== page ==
keyboard triggered filter

Sean Costello costello at seanet.com
Mon Nov 8 22:29:26 CET 1999


Hi Matthew:

What you are describing sounds like a state-variable filter, with the cutoff
frequency controlled by a keyboard. This will definitely work for feedback
oscillator applications - I was doing this the other day (with a Moog filter) to
control the pitch of feedback echoes. There are plenty of filter kits available
out there - Paia (http://www.paia.com) has an inexpensive dual state-variable
filter, Blacet (http://www.blacet.com) has a filter module available, and MOTM
(http://www.synthtech.com/motm) has a Korg MS-20 filter that can be switched
between highpass and lowpass mode. There are plenty of other people on this list
that offer circuit boards for Moog filters, state-variable filters, etc.

The only problem with the typical DIY solution is that none of these come with a
keyboard - you will have to construct a 1V/Octave keyboard, or a MIDI interface
that outputs these values, in order to control the filter in the way you want
to. If you want a really quick solution to your problem, you might want to just
look for an analog synth with a filter input that is fairly cheap, as these will
have the keyboard built in. Some options might be:

Moog Rogue (my personal favorite for fairly cheap synths)
Moog Micromoog or Multimoog (not very cheap nowadays, but has GREAT processing
capabilities for external inputs)
Arp Axxe
Sequential Circuits Pro-1
Yamaha CS-5 or CS-15 (not sure if filter tracks keyboard)
Octave Cat or Kitten (the Cat is a great synth that usually sells for $300 or so
- a ridiculous bargain, in my opinion)

In addition, all sorts of other monophonic analog synths can be modified to have
an audio input. This is great for the sort of feedback work you are doing, as
you can bring up the oscillator levels to have a drone in conjunction with your
feedback effects, creating a VERY complex chaotic interaction. This works best
with a filter that has a fair amount of internal distortion, as nice
intermodulation frequencies will be generated. Moog filters are great for this,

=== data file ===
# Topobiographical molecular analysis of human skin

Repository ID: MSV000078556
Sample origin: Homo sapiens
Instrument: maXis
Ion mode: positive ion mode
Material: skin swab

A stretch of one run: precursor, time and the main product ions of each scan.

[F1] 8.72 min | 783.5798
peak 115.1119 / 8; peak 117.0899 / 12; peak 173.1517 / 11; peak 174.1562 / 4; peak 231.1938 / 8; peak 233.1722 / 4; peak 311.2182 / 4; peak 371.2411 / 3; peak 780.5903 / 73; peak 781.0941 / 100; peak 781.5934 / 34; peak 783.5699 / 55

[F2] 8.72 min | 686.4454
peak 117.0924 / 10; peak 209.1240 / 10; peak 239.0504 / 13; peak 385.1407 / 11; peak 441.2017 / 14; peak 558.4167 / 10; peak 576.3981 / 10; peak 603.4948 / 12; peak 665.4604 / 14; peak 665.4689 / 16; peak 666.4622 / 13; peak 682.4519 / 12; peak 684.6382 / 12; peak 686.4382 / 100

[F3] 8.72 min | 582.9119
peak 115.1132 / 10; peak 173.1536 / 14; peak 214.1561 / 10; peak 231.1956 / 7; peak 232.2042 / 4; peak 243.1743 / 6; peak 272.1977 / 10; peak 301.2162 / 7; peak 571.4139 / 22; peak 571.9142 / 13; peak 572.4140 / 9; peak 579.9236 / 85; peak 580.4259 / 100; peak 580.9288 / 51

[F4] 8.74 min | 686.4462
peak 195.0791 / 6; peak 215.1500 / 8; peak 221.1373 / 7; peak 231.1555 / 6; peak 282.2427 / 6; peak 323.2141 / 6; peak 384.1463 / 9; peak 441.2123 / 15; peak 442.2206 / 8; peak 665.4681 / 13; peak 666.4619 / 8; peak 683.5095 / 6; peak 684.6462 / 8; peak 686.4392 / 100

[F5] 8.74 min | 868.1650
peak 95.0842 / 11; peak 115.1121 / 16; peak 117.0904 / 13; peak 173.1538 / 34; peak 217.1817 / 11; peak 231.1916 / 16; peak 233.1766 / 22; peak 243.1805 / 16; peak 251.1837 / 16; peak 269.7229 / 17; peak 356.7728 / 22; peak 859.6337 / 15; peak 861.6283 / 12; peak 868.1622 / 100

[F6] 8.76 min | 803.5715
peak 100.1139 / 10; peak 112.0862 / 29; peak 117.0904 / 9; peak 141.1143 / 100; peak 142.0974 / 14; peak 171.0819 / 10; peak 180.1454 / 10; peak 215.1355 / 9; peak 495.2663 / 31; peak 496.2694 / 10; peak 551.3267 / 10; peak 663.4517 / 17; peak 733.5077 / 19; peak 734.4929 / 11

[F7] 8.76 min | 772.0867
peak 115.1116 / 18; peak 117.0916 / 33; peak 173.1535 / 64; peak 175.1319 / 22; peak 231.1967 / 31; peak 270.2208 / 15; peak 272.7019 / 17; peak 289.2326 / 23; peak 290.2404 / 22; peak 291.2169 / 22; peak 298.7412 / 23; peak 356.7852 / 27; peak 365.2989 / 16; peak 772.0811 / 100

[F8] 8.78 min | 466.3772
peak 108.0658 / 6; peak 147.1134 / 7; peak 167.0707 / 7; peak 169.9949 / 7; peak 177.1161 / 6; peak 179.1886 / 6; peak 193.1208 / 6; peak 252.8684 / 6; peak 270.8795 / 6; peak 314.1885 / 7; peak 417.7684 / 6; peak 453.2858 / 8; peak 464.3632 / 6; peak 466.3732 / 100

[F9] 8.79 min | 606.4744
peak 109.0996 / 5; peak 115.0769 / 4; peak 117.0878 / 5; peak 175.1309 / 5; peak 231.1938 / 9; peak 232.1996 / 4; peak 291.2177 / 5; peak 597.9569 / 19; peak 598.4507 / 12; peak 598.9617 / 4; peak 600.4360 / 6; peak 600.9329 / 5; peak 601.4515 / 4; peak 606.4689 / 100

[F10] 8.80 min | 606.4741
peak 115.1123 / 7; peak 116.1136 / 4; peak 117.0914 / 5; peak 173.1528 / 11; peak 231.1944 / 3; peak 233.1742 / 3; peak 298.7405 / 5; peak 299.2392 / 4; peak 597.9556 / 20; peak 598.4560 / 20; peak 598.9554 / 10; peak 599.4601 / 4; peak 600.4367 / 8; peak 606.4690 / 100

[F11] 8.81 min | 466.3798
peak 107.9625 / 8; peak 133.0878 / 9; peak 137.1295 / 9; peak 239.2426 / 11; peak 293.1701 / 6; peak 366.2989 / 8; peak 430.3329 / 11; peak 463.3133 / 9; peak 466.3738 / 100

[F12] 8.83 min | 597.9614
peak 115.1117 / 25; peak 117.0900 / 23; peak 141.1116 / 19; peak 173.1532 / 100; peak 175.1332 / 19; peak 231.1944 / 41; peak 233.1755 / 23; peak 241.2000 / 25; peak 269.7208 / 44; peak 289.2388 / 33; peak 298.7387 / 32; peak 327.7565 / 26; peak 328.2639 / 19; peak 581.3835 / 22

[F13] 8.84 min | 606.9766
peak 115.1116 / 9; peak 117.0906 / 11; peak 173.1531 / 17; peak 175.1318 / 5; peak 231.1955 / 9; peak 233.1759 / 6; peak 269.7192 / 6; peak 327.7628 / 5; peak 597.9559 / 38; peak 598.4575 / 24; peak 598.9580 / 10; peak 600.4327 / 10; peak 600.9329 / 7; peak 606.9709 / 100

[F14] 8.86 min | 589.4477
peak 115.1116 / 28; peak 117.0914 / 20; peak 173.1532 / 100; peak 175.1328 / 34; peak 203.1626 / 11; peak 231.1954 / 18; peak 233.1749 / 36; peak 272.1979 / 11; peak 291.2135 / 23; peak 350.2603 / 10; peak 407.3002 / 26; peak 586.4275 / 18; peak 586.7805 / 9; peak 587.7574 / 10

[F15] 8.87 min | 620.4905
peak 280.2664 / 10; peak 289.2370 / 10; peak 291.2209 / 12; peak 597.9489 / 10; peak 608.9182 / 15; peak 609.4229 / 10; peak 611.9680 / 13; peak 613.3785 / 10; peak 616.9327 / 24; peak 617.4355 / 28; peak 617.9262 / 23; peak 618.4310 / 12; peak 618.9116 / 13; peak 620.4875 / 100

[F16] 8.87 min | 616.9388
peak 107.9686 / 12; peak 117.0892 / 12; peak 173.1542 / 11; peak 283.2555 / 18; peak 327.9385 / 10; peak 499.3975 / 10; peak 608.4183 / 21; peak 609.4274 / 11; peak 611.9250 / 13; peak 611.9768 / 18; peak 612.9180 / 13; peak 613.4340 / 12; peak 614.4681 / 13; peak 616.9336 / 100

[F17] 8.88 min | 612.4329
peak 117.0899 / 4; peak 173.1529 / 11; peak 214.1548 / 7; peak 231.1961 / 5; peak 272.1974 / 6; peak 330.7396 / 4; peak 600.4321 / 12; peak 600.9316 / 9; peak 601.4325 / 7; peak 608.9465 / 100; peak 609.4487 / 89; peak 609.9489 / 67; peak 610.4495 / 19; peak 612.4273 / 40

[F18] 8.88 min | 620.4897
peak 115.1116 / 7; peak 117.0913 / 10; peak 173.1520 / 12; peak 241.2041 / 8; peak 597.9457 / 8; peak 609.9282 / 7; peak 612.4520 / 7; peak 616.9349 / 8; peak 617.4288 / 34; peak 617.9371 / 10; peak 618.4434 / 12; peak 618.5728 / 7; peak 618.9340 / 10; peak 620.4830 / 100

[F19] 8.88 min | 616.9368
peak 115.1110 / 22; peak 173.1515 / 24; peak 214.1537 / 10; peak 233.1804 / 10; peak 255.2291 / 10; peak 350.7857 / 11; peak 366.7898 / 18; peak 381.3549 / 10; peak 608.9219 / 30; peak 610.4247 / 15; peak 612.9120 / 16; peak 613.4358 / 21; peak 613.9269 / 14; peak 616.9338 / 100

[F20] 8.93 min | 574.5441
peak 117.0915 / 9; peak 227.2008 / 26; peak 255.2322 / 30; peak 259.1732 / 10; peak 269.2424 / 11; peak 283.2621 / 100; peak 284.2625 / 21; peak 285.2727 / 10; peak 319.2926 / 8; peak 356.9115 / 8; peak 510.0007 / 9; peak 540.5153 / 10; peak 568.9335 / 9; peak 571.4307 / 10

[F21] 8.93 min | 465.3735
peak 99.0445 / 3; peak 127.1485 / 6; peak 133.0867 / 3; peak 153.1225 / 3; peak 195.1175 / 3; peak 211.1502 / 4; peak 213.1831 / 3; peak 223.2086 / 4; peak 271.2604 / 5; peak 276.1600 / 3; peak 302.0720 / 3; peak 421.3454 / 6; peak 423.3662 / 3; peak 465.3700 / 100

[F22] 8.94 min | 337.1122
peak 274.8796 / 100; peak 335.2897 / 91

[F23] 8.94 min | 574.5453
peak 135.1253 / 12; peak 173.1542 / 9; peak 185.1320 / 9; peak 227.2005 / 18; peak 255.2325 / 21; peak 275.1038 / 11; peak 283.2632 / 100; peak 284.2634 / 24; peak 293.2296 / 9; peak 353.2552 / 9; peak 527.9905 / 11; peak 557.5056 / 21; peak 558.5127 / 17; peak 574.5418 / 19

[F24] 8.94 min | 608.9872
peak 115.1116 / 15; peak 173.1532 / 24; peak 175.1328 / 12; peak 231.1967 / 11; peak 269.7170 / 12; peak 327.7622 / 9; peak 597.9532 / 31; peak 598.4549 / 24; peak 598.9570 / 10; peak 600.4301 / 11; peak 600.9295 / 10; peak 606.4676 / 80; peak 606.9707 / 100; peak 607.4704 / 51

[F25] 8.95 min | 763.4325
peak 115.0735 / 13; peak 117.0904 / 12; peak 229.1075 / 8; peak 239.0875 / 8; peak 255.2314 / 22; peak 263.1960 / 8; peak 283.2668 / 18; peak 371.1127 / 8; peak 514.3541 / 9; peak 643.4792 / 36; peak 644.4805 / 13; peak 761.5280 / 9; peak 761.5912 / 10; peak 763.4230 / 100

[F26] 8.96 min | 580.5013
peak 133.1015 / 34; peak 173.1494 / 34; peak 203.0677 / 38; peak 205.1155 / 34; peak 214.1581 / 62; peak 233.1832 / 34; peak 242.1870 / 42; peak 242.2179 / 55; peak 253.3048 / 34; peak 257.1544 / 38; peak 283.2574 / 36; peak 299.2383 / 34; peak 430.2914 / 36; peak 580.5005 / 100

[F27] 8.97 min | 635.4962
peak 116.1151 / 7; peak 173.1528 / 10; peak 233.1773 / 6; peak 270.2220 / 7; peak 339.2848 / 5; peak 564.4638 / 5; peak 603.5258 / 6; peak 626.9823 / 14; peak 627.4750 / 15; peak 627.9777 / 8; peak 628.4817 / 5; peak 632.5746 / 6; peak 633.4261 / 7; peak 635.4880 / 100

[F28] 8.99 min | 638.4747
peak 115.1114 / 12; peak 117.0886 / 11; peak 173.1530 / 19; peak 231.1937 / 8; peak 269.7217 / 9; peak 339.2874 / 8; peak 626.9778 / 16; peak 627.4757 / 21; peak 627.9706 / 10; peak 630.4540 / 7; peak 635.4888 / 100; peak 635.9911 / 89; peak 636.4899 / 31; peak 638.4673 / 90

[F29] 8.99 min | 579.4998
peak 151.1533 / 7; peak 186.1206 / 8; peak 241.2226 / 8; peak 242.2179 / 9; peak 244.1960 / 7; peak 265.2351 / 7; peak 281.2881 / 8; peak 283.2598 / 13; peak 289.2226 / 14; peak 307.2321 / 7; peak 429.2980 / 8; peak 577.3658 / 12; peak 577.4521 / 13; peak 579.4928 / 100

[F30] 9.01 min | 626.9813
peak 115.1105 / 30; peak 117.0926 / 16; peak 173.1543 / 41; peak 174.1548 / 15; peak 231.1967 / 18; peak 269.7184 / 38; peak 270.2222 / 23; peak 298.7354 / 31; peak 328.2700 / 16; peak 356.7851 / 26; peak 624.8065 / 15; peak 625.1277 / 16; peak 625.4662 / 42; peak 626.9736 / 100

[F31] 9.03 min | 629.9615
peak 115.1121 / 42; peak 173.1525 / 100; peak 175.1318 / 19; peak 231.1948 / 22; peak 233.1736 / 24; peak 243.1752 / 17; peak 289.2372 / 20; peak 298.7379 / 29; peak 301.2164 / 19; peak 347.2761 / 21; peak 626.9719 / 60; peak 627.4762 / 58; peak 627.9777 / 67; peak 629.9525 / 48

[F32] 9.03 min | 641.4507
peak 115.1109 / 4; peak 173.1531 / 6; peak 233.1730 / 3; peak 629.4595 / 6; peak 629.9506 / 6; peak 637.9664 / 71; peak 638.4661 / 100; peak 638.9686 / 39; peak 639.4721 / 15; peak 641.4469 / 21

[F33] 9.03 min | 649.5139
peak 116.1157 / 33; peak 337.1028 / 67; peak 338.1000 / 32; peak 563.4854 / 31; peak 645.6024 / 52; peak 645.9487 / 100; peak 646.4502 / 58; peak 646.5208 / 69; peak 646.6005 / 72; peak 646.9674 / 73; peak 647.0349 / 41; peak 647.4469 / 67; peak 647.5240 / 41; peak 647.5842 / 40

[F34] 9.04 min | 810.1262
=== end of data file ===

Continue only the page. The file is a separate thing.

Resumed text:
and I have heard that the MS-20 type filters are also excellent for this
application.

By adjusting the resonance (or emphasis, or Q) of the filter, you can control
how quickly the feedback pitch approaches a relatively pure sine wave - assuming
that the feedback network allows for this. I have found that certain effects in
a feedback loop, like a reverberator, do not necessarily produce a feedback
pitch that is identical to the cutoff of the filter; I presume that this is
because there are certain resonances in the reverberator itself that are
stronger than the filter resonance.

Hope this helps,

Sean Costello

Matthew Helt wrote:
> 
> hello,
> 
>   Im wondering if anyone knows about any such device available in a kit
> or schematic form somewhere instead of me having to start from scratch
> on this one (though i wouldnt mind much)
> 
>   for live performances and such it would be great to have a keyboard
> that had an input and an output, and when you pressed a key the box
> would tune the filter to that note (or chunk of audio spectra, im not
> really into the idea of it filter all but that note) and then trigger
> the filter. a switch to low pass for everything below that note and high
> pass for above, along with a width respot for how much spectra in
> bandpass mode would be ideal...
> 
>   i use a 4 track wired into itself with a bunch of effects/eq's for a
> feedback oscillator live, it would be neat to have even greater control
> on what exactly the output is since the on board/osciallator eq's only
> serve to shape the sound and having to run yet another eq would not be
> feasable.
> 
>   if nobody has leads on something like this, what kind of chips would I
> start with? i want to get datasheets to start looking into this.
> 
> thanks to everyone for your help, this list is the best source of
> information i have found yet,
>  -matt helt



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